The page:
Whether you’re looking for interesting facts or tidbits, trying to solve a riddle or puzzle, or just want to know how far or how big, we can help.
Check the Resources page, which puts fun facts at your fingertips. You’ll find information on everything from gravity to the death of stars. Select a topic and start exploring. Be sure to keep an eye open for Fast Facts or Q&A which provide extra details.
Get the latest in space science terms from our Glossary.
If you need to write a report, make a poster, construct a model, create a crossword puzzle or come up with a science project, you’ll find plenty of ideas and facts here.
Select a topic on the Resources page. To begin gathering information, look for a Fast Facts or a Q&A file. Don't miss the Tales of ... readings, which offer more in-depth information. If you download a PDF of a lithographs, you'll get informational text along with a large, colorful image.
News about Hubble’s most recent observations, the James Webb Space Telescope, and more fill the pages of The Star Witness. Find all our stories listed by topic.
First, get your teacher’s approval for an extra credit project. Then let us turn that additional work into fun. Our Online explorations section has interactive activities that let you shoot comets at Jupiter, build a galaxy, and more. When you’re done, write a report, create a quiz, make a puzzle, or design a scavenger hunt using what you’ve learned. You can expand your project with other Amazing Space resources related to your topic.
Explore the History of Science section of the site. Try the activity “Telescopes from the Ground Up” to learn how telescopes have changed the way we view the universe. Use the “Tales of…” reading series to keep up on amazing cosmic events. Explore everything from Martian dust storms to the tale of an exploding star.
Math and science are two sides of the same coin. Use the Online explorations “Hubble Deep Field Academy” and “Galaxy Hunter” to see how statistics help us understand space.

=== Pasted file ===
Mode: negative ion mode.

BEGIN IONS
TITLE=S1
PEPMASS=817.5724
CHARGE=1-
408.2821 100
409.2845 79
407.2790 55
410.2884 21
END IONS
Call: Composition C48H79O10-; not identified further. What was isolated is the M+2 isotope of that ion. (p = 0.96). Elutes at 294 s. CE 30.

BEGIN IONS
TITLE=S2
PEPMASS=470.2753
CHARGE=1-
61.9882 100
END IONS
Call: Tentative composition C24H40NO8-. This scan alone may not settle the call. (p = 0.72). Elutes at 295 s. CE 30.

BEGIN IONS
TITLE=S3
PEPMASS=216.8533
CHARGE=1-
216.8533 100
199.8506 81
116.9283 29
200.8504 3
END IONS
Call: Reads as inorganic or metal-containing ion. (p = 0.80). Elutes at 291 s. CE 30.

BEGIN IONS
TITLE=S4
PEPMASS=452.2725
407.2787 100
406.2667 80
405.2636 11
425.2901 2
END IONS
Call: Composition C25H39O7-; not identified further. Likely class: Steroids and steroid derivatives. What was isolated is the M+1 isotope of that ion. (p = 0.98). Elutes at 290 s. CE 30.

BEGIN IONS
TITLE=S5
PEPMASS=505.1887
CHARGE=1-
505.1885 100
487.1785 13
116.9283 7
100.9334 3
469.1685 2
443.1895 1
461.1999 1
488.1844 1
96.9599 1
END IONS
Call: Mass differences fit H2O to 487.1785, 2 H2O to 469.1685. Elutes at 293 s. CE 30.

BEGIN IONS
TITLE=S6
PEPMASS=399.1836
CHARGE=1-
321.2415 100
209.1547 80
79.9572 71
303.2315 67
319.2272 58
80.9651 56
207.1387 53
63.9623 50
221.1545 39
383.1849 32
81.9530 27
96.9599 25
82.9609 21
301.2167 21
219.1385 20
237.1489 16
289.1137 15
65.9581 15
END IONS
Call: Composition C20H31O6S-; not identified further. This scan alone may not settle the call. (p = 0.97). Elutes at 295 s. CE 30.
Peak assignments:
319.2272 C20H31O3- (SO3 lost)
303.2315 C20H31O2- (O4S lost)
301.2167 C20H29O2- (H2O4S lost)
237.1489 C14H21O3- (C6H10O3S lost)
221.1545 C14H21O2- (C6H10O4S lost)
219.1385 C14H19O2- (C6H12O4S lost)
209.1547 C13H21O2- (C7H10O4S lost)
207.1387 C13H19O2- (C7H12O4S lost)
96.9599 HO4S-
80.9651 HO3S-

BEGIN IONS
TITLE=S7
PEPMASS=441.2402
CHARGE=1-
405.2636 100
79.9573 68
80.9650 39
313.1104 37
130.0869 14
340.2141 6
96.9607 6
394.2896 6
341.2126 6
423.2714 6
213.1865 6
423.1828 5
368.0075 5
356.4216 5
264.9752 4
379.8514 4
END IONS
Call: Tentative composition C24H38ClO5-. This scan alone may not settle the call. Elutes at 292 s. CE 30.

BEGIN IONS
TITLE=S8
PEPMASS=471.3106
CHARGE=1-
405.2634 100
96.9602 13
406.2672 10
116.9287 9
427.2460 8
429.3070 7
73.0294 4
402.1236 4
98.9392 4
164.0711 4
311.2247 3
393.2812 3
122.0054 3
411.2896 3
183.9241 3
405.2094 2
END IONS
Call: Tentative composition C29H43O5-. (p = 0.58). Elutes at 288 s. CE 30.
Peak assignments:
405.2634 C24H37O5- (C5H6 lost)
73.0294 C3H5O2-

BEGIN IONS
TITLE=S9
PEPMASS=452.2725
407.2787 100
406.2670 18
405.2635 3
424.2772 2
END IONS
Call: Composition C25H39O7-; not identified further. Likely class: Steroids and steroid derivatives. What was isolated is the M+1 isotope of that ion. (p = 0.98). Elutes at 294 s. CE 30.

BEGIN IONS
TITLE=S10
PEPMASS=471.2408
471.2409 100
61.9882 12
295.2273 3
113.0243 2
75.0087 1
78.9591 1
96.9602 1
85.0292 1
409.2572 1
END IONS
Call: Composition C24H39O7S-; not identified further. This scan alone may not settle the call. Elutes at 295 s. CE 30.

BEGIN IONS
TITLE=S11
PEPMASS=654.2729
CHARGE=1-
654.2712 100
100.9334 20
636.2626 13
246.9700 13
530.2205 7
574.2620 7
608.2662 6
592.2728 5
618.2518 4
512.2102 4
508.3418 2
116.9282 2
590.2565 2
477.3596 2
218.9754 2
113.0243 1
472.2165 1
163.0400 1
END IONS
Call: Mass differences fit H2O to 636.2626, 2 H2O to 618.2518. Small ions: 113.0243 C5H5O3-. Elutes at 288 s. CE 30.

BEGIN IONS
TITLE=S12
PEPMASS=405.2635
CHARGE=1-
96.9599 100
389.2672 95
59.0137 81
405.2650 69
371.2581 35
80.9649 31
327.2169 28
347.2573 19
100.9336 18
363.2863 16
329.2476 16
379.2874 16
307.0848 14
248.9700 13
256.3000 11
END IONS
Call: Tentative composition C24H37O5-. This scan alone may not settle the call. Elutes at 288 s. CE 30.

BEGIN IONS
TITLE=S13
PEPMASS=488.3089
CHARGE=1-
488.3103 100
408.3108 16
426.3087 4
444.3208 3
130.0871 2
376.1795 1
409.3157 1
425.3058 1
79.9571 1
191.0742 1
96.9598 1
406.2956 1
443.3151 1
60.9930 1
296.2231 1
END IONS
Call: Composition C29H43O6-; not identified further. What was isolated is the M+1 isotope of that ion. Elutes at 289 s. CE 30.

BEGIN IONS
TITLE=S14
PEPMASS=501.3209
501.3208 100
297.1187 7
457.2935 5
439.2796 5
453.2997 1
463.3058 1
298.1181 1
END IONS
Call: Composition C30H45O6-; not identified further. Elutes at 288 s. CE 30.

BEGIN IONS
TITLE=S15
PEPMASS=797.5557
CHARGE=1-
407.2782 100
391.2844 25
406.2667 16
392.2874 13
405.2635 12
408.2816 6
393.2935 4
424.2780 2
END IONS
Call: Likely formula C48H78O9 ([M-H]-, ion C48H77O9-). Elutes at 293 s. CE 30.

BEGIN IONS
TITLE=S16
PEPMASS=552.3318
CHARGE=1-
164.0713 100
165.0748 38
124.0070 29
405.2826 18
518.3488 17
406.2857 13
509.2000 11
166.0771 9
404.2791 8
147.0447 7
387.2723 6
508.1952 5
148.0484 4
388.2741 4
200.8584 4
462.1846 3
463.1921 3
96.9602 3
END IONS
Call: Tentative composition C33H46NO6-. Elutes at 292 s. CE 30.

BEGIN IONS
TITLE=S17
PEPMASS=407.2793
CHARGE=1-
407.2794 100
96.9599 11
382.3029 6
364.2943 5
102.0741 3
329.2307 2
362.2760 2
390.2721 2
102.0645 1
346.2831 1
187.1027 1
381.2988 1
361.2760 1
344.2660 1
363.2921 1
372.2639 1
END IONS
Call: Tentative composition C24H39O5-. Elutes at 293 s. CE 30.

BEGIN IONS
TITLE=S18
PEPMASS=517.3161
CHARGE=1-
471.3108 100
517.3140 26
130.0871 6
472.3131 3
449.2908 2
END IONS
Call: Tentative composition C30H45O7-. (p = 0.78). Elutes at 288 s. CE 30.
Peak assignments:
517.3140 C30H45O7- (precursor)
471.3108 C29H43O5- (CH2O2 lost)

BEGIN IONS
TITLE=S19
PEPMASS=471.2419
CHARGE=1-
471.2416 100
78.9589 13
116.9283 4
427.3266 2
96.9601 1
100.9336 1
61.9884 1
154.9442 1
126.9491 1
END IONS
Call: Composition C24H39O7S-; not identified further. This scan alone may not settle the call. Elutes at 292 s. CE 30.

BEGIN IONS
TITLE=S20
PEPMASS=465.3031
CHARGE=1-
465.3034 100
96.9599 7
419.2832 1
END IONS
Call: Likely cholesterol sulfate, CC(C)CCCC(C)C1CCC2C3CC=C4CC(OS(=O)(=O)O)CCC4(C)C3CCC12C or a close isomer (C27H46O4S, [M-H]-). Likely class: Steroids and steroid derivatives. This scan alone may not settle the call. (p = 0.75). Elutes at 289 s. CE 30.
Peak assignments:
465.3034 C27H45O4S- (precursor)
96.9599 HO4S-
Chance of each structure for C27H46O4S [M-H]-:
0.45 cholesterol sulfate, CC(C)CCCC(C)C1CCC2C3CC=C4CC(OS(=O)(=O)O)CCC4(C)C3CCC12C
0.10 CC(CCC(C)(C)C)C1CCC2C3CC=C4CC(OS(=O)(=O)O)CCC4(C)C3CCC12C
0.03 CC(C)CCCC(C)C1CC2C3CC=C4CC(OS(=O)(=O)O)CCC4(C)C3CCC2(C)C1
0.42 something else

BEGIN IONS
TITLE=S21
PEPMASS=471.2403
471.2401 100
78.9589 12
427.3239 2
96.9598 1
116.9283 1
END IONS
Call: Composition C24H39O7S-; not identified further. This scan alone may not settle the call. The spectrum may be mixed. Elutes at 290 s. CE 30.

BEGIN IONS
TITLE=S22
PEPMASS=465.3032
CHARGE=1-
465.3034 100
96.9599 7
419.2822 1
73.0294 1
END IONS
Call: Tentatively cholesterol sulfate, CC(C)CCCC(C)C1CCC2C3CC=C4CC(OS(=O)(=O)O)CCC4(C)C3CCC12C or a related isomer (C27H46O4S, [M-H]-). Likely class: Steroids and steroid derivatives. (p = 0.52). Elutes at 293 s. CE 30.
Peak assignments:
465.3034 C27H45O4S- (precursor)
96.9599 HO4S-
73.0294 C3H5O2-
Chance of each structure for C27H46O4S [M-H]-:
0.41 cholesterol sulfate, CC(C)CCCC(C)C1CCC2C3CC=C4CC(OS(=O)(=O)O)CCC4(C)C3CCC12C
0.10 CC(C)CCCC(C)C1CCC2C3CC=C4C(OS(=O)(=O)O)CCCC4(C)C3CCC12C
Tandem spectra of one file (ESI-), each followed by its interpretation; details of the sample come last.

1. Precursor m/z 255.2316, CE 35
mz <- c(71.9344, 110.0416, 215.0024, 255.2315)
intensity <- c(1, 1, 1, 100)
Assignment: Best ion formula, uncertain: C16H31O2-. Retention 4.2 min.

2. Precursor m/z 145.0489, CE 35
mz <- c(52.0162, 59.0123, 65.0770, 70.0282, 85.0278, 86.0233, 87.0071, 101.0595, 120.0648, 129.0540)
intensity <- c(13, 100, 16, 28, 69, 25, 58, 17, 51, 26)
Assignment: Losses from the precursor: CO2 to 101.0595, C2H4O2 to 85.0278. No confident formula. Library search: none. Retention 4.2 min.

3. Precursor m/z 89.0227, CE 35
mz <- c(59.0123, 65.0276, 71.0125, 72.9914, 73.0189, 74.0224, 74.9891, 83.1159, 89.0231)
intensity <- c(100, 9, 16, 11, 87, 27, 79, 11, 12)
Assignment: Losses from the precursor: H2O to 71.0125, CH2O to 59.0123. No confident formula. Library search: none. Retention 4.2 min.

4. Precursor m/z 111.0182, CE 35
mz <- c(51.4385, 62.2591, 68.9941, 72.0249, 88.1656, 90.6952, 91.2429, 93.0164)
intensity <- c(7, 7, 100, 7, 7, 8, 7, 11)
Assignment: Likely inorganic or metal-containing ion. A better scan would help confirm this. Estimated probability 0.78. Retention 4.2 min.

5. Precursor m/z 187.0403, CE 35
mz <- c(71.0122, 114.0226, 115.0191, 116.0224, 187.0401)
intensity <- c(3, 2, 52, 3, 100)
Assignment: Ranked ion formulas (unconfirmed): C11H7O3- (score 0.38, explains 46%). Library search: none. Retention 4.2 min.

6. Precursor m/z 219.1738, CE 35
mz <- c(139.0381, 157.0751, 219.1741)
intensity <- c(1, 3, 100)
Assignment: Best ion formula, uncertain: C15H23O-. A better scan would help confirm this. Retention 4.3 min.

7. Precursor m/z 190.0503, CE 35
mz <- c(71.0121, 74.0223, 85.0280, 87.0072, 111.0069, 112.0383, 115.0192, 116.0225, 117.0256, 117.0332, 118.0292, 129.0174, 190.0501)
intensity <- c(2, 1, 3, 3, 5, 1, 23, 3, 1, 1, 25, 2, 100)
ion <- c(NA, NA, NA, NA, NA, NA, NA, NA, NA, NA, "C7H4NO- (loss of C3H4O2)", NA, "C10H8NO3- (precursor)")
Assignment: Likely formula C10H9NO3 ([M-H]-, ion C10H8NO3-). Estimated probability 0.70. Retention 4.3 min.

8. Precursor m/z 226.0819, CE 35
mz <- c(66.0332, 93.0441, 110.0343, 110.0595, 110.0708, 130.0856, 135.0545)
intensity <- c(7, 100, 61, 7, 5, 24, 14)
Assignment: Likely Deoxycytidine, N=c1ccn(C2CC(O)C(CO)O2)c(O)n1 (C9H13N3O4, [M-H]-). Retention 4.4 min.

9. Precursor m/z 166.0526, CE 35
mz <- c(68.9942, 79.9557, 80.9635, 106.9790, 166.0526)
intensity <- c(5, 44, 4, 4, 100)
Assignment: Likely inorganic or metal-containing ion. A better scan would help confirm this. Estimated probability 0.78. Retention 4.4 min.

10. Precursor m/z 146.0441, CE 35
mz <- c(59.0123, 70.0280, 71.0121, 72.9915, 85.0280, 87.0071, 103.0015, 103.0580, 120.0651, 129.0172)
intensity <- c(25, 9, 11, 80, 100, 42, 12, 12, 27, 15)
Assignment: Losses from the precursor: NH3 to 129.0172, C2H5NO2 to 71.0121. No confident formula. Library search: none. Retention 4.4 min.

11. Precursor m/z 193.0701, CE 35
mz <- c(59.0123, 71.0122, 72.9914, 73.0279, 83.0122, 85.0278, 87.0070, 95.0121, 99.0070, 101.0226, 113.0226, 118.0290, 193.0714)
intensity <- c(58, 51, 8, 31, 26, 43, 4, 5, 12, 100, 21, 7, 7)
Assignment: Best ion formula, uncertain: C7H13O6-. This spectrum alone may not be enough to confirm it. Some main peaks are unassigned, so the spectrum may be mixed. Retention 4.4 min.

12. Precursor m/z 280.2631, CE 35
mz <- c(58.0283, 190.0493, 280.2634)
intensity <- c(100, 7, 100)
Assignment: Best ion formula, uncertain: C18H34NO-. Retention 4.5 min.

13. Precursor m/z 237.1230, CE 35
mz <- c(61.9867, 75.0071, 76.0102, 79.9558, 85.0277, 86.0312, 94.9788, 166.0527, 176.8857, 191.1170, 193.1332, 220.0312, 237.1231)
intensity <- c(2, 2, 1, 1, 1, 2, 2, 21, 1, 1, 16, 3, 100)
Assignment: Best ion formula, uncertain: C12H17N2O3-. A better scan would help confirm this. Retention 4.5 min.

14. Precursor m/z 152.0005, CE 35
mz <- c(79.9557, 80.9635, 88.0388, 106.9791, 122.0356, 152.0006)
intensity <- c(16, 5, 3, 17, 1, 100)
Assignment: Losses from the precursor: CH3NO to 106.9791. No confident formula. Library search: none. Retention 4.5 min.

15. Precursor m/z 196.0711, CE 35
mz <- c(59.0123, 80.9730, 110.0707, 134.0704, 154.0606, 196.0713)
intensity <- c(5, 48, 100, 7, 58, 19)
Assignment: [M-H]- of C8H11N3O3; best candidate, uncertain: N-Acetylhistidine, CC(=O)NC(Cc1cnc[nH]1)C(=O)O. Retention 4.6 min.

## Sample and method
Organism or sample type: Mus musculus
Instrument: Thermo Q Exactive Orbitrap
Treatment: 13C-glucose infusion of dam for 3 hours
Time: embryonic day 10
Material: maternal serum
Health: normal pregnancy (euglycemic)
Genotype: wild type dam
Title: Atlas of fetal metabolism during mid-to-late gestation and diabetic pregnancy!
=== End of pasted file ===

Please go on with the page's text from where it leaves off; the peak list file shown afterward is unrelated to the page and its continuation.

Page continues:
Technology is the nuts and bolts of science. Visit the “Space Telescopes” section to find out how Hubble functions, inside and out. Could you work for NASA? Test yourself by trying to unscramble a Hubble servicing mission in the activity “Mission Mastermind.”
Which of these things is not like the other? Our graphic organizers tell the difference between cosmic objects. Learn what separates a comet from an asteroid, a spiral galaxy from an elliptical, or the Eagle from the Eskimo nebula.
Use a Q&A from our Resources to sharpen your thinking. Memorize the material, and then have a family member or friend quiz you on what you’ve learned. Your partner can read the question aloud and let you supply the answer. You also can do it “Jeopardy” style, letting your friend read off the answer and responding with the question.
Our graphic organizers also make good study guides. Memorize the items that belong in each category, and then identify the category as a friend lists the items aloud. You also can study on your own by covering up the answers with a sheet of paper and quizzing yourself with the questions.
Some of the questions in our Q&A section lend themselves to debate. Are we due for a comet or asteroid strike? Get the facts to support your argument in Q&A: Gravity. Should Pluto be called a planet? Examine the controversy in the Q&A: Our solar system. Which had a greater impact: Galileo’s telescope or the Hubble Space Telescope? Develop your position by reading Q&A: Hubble Space Telescope.
Build your own Hubble Space Telescope model with parts from your local hardware and craft stores. Your model won't be a working telescope, but it will show many of Hubble's important features. Visit HubbleSite for instructions on how to build your own Hand-Held Hubble. Once you're done, submit a picture of yourself and your model, and HubbleSite may post it online.